// displayed if the user cancels the challenge
  ?>
  <!DOCTYPE HTML PUBLIC 
    "-//W3C//DTD HTML 4.0 Transitional//EN"
    "http://www.w3.org/TR/html4/loose.dtd" >
   <html>
     <head>
       <title>Web Database Applications</title>
     </head>
     <body>
       <h2>You need a username and password to 
               access this service</h2>
       <p>If you have lost or forgotten your 
               password, tough!
     </body>
  </html>
  <?php

  exit;
}

// The response to authorized users
?>
<!DOCTYPE HTML PUBLIC 
   "-//W3C//DTD HTML 4.0 Transitional//EN"
   "http://www.w3.org/TR/html4/loose.dtd" >
<html>
  <head>
    <title>Web Database Applications</title>
  </head>
  <body>
    <h2>Welcome!</h2>
  </body>
</html>

The authenticated( ) function returns false if either the $username or $password hasn't been set, or if the two values aren't the same. If the user credentials fail the test, you respond with the header field WWW-Authenticate with the encoding scheme Basic and the realm name Flat Foot. You can also set the response line to include the status code 401 Unauthorized. The PHP manual suggests sending the WWW-Authenticate header before the HTTP/1.0 401 Unauthorized header to avoid problems with some versions of Internet Explorer browsers.

The first time a browser requests this page, the script sends a challenge response containing the 401 Unauthorized header field. If the user cancels the authentication challenge, usually by clicking the cancel button in a dialog box that collects the credentials, the HTML encoded in the challenge response is displayed.

While the script shown in Example 9-4 duplicates much of the HTML used for the authorized response and the challenge response, you can't simplify the script by putting the common HTML at the start of the file. Because the script calls the header( ) function when credentials aren't included in the request or the supplied credentials don't authenticate, you can't output any of the response body until you know if the user has authenticated.

9.2.3. Authorizing User Access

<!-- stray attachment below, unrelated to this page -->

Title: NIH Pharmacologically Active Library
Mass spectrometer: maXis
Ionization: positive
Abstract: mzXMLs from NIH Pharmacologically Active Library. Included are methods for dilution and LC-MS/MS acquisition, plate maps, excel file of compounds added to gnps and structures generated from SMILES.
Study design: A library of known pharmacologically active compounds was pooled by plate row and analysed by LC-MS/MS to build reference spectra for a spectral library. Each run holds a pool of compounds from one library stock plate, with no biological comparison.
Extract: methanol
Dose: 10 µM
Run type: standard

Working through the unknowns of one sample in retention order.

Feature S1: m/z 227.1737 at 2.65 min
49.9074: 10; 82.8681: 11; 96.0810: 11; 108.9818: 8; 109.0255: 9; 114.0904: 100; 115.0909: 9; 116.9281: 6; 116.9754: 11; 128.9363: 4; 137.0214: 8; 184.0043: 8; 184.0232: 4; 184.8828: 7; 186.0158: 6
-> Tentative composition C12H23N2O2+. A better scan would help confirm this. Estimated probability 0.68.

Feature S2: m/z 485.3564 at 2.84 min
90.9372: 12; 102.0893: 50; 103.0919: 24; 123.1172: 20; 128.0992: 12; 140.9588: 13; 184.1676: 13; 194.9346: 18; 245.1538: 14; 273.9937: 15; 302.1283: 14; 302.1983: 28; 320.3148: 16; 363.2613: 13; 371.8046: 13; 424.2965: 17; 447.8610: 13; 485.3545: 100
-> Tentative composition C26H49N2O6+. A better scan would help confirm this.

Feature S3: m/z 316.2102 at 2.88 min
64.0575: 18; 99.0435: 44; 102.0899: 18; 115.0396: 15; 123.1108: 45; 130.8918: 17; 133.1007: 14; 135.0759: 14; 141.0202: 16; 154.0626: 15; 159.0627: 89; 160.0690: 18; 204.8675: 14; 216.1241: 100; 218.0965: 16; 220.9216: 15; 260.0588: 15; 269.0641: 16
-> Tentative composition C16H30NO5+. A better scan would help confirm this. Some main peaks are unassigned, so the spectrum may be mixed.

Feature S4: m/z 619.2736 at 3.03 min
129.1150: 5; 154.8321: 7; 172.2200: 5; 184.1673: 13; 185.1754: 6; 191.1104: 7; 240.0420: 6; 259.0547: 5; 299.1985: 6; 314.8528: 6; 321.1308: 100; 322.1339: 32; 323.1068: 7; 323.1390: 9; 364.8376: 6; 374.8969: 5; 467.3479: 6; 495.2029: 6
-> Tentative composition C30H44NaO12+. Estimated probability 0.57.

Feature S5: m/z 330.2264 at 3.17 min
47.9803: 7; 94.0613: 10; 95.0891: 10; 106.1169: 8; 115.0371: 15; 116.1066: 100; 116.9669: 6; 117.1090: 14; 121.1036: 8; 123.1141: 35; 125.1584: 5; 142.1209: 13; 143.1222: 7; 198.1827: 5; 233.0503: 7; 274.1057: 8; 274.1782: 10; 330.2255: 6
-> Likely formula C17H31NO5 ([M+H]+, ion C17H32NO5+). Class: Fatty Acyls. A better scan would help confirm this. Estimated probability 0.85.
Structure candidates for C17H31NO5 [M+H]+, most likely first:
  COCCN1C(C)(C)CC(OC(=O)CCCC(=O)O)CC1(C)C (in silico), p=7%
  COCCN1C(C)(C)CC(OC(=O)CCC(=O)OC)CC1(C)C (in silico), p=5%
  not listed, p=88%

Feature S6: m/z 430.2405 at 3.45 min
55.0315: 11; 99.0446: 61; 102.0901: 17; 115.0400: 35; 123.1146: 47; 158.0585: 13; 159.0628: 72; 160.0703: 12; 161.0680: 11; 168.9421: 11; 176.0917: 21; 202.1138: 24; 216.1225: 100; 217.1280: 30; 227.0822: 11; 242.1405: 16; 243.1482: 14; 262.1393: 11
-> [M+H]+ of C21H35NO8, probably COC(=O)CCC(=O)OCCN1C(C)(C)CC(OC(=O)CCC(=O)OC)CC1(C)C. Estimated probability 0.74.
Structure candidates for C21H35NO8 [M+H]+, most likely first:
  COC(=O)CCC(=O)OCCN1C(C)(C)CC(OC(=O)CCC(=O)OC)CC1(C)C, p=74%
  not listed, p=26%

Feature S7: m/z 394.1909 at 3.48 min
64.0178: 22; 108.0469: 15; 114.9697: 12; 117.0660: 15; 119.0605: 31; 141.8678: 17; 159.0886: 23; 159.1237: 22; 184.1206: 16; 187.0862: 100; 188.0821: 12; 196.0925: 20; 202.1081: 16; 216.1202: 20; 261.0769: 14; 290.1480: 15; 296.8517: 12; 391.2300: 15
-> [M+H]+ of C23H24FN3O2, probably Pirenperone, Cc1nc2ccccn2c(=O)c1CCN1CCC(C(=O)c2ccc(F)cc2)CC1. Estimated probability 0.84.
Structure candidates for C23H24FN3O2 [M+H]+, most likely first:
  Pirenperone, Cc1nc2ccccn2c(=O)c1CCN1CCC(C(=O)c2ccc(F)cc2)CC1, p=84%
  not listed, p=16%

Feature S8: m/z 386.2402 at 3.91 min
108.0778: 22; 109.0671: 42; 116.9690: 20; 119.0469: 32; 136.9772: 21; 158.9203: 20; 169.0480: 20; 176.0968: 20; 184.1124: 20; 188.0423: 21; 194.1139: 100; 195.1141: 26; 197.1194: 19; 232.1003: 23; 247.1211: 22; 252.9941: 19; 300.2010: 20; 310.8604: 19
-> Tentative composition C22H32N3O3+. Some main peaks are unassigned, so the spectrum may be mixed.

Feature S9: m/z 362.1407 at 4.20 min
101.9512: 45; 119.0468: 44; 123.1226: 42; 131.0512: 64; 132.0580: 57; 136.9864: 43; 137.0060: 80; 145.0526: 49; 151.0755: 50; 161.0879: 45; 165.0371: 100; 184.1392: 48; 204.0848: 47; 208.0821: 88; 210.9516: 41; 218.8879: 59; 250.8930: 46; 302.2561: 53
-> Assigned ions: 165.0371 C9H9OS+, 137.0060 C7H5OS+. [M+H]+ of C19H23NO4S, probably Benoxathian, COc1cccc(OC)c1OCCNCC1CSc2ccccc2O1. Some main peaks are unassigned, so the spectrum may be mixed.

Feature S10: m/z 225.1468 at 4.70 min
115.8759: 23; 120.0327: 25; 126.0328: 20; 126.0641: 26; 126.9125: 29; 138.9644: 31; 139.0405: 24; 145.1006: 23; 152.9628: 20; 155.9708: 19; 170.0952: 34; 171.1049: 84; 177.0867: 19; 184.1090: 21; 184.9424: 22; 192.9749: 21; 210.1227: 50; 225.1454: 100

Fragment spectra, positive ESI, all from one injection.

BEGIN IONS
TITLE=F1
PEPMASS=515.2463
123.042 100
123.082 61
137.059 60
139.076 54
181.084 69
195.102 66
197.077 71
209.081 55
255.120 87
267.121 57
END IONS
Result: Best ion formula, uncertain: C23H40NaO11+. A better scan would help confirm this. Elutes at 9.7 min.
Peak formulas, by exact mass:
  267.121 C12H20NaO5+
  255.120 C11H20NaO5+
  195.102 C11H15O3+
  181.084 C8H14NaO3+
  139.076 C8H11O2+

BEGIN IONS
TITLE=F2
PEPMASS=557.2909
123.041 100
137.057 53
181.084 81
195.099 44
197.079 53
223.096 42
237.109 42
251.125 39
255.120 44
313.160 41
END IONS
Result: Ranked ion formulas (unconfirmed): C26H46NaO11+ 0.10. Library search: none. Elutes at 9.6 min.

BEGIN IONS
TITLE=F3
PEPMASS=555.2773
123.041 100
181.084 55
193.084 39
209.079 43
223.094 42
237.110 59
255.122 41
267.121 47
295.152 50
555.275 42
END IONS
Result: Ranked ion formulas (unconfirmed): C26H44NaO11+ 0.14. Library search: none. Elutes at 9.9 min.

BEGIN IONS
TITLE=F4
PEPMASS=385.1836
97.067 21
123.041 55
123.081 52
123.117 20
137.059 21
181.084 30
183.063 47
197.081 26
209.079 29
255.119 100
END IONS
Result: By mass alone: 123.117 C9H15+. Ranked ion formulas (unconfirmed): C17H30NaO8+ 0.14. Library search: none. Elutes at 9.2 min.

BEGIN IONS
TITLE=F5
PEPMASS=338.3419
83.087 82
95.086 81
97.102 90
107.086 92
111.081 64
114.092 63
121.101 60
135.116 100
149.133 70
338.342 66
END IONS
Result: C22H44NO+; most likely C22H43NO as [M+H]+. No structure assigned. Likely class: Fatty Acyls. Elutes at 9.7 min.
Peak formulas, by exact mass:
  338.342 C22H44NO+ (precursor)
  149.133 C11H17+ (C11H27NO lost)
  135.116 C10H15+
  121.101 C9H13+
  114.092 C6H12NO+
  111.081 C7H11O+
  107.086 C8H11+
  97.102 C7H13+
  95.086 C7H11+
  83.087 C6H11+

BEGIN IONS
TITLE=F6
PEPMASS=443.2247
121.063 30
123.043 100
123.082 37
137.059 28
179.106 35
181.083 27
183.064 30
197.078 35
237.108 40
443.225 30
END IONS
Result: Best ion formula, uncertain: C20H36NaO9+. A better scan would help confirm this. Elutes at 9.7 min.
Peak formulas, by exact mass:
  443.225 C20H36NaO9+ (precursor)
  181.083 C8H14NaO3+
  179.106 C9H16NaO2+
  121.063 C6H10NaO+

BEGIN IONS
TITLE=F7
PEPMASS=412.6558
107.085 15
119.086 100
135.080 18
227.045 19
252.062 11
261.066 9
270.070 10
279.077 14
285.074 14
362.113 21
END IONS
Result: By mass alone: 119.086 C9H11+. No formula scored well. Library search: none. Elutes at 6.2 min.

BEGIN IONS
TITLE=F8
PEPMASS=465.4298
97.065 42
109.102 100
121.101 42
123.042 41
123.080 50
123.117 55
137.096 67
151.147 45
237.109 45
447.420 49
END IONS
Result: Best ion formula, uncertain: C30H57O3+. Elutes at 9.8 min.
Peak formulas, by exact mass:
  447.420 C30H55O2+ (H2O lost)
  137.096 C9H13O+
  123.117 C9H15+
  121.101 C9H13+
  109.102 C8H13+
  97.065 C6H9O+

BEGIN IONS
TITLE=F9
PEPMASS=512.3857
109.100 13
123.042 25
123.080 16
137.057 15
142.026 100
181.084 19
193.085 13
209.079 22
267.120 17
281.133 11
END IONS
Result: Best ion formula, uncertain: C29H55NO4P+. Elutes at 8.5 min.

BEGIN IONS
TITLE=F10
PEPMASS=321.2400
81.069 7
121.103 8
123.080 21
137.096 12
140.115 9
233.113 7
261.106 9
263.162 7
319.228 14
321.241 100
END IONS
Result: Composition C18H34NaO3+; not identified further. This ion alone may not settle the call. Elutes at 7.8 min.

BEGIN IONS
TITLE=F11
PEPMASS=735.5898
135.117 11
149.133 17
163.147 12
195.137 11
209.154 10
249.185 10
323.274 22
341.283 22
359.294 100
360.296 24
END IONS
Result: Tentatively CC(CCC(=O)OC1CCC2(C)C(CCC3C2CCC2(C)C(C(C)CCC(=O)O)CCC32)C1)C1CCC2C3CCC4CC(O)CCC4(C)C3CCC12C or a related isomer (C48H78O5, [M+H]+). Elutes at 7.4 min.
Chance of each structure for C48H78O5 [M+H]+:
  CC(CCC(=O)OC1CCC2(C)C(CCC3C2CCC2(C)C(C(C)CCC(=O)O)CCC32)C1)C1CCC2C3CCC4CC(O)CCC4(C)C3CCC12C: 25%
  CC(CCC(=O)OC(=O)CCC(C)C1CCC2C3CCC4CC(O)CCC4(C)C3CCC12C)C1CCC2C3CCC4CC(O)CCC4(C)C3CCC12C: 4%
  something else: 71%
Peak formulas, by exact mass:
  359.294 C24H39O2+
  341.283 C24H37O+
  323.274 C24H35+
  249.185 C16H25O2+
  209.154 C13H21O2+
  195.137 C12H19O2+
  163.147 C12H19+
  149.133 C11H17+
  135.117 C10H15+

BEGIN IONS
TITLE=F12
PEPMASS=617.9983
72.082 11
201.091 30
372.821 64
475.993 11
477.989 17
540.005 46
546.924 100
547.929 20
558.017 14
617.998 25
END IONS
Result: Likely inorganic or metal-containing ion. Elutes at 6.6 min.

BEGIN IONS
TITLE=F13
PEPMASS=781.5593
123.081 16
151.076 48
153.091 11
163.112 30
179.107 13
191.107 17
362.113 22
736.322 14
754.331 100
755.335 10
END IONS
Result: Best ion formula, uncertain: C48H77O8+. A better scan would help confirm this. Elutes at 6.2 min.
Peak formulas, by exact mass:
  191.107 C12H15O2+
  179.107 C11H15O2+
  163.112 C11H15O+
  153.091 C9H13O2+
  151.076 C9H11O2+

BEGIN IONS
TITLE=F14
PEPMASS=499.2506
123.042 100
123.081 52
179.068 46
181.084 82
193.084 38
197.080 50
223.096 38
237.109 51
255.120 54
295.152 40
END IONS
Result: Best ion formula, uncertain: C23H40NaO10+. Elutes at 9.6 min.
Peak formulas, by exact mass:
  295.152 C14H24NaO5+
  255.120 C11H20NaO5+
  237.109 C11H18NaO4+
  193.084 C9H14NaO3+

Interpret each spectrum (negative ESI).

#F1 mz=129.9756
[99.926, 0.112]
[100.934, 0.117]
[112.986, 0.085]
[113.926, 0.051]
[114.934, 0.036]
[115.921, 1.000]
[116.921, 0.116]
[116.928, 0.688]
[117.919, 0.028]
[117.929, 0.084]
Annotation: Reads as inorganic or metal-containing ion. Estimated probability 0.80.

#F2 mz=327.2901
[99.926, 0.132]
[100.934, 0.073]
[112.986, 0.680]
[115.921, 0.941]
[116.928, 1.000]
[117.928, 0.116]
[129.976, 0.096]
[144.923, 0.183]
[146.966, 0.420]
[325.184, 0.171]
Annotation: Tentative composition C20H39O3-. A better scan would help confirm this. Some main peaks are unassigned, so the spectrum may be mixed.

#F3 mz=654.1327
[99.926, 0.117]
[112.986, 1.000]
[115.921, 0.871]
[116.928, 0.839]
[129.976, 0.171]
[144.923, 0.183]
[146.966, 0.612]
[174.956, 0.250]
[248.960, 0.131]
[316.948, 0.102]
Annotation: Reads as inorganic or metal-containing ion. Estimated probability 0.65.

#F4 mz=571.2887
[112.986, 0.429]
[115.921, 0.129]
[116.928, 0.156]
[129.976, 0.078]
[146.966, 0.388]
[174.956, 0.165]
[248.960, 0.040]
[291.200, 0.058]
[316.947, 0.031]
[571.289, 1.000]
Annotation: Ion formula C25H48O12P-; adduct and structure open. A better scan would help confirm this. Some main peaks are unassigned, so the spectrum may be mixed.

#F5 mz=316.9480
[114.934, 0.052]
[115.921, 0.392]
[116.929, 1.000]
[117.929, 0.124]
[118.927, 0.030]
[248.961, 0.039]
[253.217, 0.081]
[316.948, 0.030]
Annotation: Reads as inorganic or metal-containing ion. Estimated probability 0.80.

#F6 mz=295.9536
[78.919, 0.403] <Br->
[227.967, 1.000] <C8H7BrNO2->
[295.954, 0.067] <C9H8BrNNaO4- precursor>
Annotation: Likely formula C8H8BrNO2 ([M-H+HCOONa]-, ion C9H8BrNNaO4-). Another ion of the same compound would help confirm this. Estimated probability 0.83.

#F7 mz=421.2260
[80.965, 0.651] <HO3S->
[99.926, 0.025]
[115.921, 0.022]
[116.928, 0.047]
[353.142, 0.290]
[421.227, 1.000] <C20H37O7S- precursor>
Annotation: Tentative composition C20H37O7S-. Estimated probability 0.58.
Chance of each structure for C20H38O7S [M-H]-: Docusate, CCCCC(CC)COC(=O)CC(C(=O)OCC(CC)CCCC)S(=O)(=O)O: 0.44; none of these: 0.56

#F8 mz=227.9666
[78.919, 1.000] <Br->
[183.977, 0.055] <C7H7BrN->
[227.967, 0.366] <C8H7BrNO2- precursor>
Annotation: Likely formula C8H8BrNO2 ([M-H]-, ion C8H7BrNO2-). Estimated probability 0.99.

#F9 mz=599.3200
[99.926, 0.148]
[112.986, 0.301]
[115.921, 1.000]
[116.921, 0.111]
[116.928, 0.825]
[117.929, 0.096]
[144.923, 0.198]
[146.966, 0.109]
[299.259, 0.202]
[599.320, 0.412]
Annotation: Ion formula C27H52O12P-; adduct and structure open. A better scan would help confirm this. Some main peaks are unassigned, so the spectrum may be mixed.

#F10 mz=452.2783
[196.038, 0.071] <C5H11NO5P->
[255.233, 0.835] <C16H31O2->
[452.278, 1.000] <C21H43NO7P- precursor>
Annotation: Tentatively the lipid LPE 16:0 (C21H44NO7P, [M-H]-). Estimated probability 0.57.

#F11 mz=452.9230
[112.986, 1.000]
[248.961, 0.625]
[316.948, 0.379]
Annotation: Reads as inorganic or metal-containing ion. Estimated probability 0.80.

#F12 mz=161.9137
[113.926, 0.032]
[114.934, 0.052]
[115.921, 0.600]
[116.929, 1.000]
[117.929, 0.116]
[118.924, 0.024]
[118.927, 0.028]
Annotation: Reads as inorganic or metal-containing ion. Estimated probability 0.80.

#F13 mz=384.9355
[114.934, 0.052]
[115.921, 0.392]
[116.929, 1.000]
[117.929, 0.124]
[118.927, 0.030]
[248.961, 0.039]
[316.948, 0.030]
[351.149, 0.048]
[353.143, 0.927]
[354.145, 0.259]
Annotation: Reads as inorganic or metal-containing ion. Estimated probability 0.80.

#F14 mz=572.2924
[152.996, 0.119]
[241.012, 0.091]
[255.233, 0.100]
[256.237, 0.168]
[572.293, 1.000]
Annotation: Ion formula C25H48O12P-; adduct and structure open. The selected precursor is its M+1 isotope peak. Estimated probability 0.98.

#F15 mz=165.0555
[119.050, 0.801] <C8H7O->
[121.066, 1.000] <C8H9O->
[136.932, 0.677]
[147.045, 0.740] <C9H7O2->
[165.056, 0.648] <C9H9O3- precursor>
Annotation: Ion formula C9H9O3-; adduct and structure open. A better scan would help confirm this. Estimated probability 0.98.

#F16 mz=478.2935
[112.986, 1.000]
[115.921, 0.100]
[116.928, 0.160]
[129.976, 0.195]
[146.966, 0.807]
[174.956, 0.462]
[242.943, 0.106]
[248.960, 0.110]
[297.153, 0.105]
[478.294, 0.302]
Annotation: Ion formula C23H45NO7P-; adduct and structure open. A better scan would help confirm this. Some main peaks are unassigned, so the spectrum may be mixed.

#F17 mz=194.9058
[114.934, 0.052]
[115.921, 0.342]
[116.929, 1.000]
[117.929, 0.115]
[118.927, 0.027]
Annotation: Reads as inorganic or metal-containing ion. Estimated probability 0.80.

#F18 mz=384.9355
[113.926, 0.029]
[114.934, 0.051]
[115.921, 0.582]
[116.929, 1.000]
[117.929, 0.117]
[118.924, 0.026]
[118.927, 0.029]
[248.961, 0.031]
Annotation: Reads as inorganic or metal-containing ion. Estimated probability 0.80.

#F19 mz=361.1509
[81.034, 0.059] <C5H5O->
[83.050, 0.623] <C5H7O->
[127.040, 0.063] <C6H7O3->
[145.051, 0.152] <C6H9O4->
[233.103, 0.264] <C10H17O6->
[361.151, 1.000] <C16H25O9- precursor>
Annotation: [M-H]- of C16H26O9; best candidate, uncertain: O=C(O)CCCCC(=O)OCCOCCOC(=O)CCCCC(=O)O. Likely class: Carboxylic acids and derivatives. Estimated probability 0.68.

Writing PHP scripts to manage the authentication process allows for flexible authorization logic to be applied when processing a request. Authenticating a user successfully against a list or table of known users doesn't automatically authorize that user to access an application. For example, an application might apply restrictions based on group membership: a user belonging to the DIRECTORS group gets to see the reports from the budget database, while others can't. The number of schemes for restricting access is limited only by a developer's imagination or more often by that of the marketing department. A user of a subscription-based service might supply a correct username and password, but be denied access when a fee is 14 days overdue. Access might be denied on Thursday evenings when system maintenance is performed. Implementing such authorization schemes requires designing the appropriate user table or tables.

There are several HTTP status codes that are appropriate to use when denying access to a user. Earlier, we used the response code of 401 Unauthorized to control HTTP authentication. The response status code of 403 Forbidden is appropriate if an explanation as to why access has been denied is required. Example 9-5 uses the code of 403 Forbidden. The HTTP/1.1 standard describes 17 4xx status codes that have various meanings. The infamous 404 Not Found is returned by Apache if the requested resource doesn't exist, and a PHP script can return this code if the exact reason for the refusal needs to be hidden. The code 402 Payment Required has been included, but the HTTP standard has not provided an interpretation of how it should be used.